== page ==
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On Economics (as I know it)

March 1, 2006

I took one economics class in college, and really only remember one idea from that semester: opportunity cost. Which I still can’t define, but feel like I understand intuitively. Which is to say, I rarely use the term (especially when I’m around my smart friends with economics degrees) and even then, I throw it into the middle of a sentence and mumble it out, rushing right on past to find more stable ground.

I use it here in a similar way, on my way to a rant about Doctors. I love doctors, in and of themselves. I have a few friends who are doctors, and find them to be great company with clean hands and not too many harrowing stories or preachy bits of medical advice (though they’re not averse to giving the high-eybrows when I say something questionable). I have also become friendly with a few doctors who have provided care to me and my family. So I’ve got nothing against doctors.

But now that I’m going to at least one medical appointment per week (none last week, and so two this week), I’d like to speak with someone about the opportunity cost of my time at said appointments. Not that I’d work every single second otherwise (I’m not at the doctor right now, and I’m just writing on my dumb blog), but still. Between the showering and dressing and driving and parking and checking in and waiting and moving and waiting and talking and measuring and listening and checking out and driving and changing and all of that, I’m suffering a small loss in the potentially productive hours in each week. I’ve got the time, and the willingness, but I can’t get any work done like this!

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4 Responses to “On Economics (as I know it)”

  1. kate says:

    It’s hassle enough with a ‘low-risk’ pregnancy. I’m amazed that you guys aren’t forced to literally live at the doc’s, as it is.

  2. Liz says:

    I’m surprised Stacy didn’t fill you in on this sad and frustrating fact of medical care… the only person who’s time matters is the doctor’s. Everyone else can rot to death reading year old magazines that the god er, I mean doctor graciously left for you to read.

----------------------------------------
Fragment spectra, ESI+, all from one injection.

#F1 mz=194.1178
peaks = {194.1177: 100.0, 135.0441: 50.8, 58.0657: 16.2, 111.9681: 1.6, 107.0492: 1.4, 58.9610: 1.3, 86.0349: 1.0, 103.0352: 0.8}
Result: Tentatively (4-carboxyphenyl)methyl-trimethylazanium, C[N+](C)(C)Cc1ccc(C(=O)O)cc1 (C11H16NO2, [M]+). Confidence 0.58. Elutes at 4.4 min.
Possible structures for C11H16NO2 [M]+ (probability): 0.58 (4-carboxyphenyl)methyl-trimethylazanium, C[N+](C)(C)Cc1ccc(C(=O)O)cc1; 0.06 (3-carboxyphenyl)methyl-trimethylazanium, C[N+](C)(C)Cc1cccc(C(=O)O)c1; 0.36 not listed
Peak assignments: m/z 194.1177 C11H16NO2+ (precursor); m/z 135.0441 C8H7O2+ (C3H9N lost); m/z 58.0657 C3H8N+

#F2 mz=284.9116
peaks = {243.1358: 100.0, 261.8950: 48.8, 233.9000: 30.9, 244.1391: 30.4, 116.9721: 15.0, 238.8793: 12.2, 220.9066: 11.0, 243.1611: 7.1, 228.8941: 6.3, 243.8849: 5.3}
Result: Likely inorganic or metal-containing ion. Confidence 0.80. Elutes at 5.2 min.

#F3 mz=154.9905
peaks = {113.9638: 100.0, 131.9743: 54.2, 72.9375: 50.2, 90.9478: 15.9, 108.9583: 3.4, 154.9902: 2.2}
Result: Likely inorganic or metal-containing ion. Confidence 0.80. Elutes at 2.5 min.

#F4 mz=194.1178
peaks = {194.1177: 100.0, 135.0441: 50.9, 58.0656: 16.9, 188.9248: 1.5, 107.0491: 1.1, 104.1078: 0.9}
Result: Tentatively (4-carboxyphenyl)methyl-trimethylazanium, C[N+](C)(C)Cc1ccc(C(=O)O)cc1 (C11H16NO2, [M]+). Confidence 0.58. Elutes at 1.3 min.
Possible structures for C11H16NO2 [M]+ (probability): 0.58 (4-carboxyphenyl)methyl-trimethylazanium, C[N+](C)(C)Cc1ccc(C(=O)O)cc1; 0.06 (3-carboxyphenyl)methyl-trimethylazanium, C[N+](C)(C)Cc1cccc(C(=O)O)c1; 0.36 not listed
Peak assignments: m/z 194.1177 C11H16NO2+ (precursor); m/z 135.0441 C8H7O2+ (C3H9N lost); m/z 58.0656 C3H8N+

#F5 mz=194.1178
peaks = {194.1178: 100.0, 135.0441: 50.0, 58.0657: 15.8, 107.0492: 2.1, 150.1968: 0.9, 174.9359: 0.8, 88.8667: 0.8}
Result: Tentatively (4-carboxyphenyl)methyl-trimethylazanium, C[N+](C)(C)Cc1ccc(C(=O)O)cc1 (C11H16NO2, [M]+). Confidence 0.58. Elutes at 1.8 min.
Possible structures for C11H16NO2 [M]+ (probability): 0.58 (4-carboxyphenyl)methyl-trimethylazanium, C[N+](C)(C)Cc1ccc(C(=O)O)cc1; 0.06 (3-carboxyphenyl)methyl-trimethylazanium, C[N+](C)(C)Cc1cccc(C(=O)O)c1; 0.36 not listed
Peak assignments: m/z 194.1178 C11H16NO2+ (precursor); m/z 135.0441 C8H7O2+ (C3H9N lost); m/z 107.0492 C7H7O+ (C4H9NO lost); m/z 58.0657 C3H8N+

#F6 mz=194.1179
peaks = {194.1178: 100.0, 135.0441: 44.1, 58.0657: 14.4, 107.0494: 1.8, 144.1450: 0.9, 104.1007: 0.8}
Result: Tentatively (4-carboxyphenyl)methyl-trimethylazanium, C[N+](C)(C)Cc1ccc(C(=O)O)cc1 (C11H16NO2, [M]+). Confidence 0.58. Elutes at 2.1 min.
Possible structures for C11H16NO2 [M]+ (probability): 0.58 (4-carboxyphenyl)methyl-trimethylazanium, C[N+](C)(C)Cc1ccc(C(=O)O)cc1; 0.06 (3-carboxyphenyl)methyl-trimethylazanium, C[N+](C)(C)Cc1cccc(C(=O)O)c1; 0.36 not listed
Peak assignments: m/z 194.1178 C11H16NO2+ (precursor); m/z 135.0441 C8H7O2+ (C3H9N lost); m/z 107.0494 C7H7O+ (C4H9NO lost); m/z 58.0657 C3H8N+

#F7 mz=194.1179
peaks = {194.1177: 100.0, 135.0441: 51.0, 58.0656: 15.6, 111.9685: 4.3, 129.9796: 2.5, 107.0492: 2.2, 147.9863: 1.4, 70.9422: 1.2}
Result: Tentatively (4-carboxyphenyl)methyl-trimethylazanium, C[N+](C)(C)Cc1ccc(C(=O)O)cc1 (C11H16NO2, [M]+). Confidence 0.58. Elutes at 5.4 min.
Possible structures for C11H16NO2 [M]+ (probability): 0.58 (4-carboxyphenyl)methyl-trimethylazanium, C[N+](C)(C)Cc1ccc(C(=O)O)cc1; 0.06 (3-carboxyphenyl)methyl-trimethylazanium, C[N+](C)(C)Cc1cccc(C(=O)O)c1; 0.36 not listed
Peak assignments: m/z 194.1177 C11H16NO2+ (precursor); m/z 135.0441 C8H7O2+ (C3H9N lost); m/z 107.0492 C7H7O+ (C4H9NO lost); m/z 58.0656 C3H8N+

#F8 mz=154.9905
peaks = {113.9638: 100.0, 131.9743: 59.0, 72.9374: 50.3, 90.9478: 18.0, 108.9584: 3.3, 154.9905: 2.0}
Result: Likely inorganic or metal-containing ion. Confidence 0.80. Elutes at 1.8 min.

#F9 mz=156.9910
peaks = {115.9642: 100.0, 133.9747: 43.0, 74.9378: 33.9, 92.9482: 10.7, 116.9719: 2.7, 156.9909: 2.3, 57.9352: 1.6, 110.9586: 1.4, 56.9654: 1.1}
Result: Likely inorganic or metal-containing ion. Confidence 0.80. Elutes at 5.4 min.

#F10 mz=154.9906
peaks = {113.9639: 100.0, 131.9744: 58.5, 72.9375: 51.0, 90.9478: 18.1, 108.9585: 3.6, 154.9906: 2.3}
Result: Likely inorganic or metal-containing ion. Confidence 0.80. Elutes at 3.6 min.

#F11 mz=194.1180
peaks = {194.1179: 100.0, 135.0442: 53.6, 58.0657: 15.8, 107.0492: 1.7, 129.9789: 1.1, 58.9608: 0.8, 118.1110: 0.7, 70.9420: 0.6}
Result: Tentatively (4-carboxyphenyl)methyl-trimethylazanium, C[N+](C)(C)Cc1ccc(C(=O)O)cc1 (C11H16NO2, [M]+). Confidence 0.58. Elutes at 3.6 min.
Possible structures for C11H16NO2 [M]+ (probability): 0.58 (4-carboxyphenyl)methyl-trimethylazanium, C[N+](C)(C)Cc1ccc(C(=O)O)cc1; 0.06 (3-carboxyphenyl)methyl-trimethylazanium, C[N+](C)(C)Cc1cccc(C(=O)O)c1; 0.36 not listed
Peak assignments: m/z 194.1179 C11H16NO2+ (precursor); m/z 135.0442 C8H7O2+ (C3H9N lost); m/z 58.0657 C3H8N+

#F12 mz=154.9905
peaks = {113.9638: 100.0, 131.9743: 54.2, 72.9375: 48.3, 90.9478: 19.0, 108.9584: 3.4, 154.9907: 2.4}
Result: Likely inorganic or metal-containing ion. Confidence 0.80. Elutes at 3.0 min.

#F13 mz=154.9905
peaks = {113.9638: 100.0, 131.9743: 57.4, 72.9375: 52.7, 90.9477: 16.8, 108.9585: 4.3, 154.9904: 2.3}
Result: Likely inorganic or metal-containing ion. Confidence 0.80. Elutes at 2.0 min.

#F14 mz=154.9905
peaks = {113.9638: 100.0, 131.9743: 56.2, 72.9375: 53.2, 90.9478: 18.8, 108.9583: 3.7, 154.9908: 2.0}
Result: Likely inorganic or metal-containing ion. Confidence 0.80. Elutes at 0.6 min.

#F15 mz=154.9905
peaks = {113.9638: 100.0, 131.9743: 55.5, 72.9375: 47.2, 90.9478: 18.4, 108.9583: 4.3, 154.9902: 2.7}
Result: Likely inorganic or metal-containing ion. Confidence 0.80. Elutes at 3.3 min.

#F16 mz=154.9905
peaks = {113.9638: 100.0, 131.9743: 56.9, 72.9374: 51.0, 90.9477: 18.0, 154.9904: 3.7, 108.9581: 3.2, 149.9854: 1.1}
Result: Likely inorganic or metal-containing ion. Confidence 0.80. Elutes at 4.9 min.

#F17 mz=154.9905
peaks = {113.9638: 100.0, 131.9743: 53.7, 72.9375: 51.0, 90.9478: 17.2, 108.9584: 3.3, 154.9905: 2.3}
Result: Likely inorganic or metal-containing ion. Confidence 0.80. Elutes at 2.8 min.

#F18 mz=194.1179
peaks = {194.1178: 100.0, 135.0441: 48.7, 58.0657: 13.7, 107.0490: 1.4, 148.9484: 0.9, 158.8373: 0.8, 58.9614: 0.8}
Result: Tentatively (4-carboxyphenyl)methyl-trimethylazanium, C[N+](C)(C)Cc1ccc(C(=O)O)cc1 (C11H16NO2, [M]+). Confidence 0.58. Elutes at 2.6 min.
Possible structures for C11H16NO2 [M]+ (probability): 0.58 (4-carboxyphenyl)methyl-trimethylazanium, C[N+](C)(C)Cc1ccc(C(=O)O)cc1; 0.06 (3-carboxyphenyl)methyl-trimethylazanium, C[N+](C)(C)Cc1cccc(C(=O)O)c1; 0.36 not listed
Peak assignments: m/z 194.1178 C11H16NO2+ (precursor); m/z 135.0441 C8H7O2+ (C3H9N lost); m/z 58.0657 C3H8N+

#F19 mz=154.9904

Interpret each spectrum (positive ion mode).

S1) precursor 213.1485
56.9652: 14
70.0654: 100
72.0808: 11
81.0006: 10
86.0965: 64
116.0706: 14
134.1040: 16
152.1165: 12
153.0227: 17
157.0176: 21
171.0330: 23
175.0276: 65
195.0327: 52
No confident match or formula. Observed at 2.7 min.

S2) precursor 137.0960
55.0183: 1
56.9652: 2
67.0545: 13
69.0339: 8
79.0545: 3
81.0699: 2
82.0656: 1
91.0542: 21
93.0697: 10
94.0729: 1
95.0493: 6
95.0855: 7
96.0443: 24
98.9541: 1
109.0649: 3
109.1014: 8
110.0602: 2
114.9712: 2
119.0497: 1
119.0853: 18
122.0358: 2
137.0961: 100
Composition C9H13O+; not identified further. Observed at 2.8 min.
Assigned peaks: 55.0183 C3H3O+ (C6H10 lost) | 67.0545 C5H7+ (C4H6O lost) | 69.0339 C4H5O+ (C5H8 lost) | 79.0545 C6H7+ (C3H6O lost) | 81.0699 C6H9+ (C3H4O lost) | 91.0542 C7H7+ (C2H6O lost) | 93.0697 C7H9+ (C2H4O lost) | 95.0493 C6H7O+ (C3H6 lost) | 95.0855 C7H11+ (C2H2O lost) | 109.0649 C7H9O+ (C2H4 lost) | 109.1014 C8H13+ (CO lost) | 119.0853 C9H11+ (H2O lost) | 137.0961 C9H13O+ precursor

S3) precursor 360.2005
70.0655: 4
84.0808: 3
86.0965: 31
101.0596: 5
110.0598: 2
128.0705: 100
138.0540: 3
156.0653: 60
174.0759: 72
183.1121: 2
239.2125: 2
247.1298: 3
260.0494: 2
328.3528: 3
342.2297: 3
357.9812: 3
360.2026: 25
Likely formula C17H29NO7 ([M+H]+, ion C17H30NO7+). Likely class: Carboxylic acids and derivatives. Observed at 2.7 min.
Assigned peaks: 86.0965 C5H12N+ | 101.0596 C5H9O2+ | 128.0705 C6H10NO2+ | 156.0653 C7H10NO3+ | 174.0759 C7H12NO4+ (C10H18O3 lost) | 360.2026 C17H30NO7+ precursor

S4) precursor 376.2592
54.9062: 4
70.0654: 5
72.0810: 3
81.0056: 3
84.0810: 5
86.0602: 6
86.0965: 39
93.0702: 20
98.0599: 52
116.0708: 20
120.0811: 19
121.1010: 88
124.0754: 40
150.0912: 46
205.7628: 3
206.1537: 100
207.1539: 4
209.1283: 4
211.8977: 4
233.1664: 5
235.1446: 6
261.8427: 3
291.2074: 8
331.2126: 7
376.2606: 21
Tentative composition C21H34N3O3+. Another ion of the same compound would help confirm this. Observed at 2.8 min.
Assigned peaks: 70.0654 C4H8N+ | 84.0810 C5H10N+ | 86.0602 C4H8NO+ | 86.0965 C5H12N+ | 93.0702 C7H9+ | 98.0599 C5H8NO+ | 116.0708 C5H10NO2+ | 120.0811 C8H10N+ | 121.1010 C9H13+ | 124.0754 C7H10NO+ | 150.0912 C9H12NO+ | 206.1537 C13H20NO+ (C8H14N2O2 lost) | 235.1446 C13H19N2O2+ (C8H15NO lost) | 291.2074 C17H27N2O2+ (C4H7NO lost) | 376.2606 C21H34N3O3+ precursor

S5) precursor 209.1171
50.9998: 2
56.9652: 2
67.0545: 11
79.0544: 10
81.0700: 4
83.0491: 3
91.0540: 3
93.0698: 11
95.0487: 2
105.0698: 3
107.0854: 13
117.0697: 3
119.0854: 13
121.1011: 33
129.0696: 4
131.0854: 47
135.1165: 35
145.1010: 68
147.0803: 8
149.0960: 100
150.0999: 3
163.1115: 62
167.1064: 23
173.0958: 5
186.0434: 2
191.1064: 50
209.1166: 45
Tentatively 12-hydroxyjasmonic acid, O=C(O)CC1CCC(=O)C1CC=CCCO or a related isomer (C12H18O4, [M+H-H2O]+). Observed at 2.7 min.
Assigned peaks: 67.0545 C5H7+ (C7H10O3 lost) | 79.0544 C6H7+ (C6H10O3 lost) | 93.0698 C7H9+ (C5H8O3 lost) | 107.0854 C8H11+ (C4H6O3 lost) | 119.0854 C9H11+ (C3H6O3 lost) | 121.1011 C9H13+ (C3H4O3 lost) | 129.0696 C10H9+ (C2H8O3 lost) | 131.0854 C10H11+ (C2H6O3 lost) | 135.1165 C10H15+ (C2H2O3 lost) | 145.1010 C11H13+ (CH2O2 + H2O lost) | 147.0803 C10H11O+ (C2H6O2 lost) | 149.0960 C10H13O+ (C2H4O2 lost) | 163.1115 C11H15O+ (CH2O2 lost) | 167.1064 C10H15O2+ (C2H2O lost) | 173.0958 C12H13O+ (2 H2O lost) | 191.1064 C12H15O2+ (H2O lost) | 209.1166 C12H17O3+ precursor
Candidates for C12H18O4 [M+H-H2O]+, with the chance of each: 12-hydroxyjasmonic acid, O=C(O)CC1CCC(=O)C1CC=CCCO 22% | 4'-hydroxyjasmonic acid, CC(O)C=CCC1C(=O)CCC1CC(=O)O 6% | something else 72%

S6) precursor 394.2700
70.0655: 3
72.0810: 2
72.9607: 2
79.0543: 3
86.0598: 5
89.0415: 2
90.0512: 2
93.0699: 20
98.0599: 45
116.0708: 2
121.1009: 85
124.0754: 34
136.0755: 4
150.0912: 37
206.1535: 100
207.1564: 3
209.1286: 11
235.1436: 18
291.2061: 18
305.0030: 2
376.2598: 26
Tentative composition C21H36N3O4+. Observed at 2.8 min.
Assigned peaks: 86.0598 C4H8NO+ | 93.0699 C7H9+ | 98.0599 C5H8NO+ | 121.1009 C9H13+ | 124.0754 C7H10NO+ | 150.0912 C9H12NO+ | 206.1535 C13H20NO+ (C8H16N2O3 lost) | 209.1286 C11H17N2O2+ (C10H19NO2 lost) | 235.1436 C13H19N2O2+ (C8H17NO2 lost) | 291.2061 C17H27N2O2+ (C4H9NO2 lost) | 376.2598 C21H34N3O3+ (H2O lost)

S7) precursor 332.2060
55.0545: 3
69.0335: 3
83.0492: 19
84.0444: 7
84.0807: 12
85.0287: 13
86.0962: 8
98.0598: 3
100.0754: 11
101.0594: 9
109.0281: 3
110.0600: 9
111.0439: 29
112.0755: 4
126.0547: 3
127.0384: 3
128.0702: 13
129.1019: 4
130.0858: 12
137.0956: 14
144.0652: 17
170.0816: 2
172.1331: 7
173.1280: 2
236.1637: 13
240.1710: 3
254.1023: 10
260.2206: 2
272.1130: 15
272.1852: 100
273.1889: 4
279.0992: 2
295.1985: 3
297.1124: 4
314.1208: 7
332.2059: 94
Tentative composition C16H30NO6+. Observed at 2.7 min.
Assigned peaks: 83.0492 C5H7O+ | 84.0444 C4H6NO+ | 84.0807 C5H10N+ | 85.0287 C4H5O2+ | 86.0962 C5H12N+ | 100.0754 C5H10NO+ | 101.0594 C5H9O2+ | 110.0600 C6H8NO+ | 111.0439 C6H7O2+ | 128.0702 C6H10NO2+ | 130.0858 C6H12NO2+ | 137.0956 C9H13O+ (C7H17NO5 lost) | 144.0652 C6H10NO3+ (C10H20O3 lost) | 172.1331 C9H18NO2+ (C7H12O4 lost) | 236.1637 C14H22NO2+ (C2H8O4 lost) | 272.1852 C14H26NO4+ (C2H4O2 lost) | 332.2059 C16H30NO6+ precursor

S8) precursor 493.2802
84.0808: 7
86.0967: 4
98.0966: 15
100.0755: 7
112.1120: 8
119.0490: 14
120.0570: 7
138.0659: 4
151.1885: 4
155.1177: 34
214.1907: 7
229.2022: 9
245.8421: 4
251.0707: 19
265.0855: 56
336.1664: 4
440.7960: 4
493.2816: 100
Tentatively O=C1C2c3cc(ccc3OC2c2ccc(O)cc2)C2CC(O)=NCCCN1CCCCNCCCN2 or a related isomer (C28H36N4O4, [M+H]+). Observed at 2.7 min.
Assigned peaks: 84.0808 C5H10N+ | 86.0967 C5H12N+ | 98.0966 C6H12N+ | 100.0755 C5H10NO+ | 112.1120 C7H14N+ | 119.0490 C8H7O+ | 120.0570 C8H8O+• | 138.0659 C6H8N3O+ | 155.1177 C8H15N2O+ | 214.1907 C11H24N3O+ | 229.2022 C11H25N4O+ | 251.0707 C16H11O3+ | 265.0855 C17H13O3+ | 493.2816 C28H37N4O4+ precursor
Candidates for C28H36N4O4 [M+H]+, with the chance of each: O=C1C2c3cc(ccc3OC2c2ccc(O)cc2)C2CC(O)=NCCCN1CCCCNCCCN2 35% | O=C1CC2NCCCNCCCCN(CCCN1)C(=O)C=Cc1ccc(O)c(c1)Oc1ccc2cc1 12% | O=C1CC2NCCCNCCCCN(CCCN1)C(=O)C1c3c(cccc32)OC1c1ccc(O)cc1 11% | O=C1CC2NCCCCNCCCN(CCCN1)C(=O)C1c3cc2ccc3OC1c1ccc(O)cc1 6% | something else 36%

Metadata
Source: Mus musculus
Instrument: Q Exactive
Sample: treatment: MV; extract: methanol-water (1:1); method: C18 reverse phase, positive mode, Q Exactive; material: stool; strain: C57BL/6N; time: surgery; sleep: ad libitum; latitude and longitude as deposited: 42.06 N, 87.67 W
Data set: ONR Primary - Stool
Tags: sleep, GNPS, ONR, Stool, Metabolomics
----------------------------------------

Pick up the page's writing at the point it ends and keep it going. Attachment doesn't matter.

3. sonja says:

    And you’re lucky enough to be going through this with regular medicine. Talk to me sometime about the “opportunity cost” of military medicine. And I’ll tell you about the days of our lives that we lost at Walter Reed when Ross had his back problems. The thing is that the doctors are frustrated by this system too. They are forced into it because of all the records they must keep to protect themselves and because of the insurance industry. It’s all nuts I tell ya.

  4. Jenn says:

    I worked as a receptionist for an OB/GYN for about a year, before moving to the back office(thank you, God!). I had to placate all the angry women when the doctor was running an hour behind schedule. We tried over and over again to get our doctors to change the way we booked appointments, to change the way they documented, to change anything that would keep our patients from waiting so long. They were excellent doctors, and I loved them all dearly (and trusted them to deliver my children), but they were lousy time managers. Our patients were always so-o-o-o nice to the doctors, no matter how long they’d waited. I often wondered if the doctors would change things if the patients expressed their frustration to the doctors.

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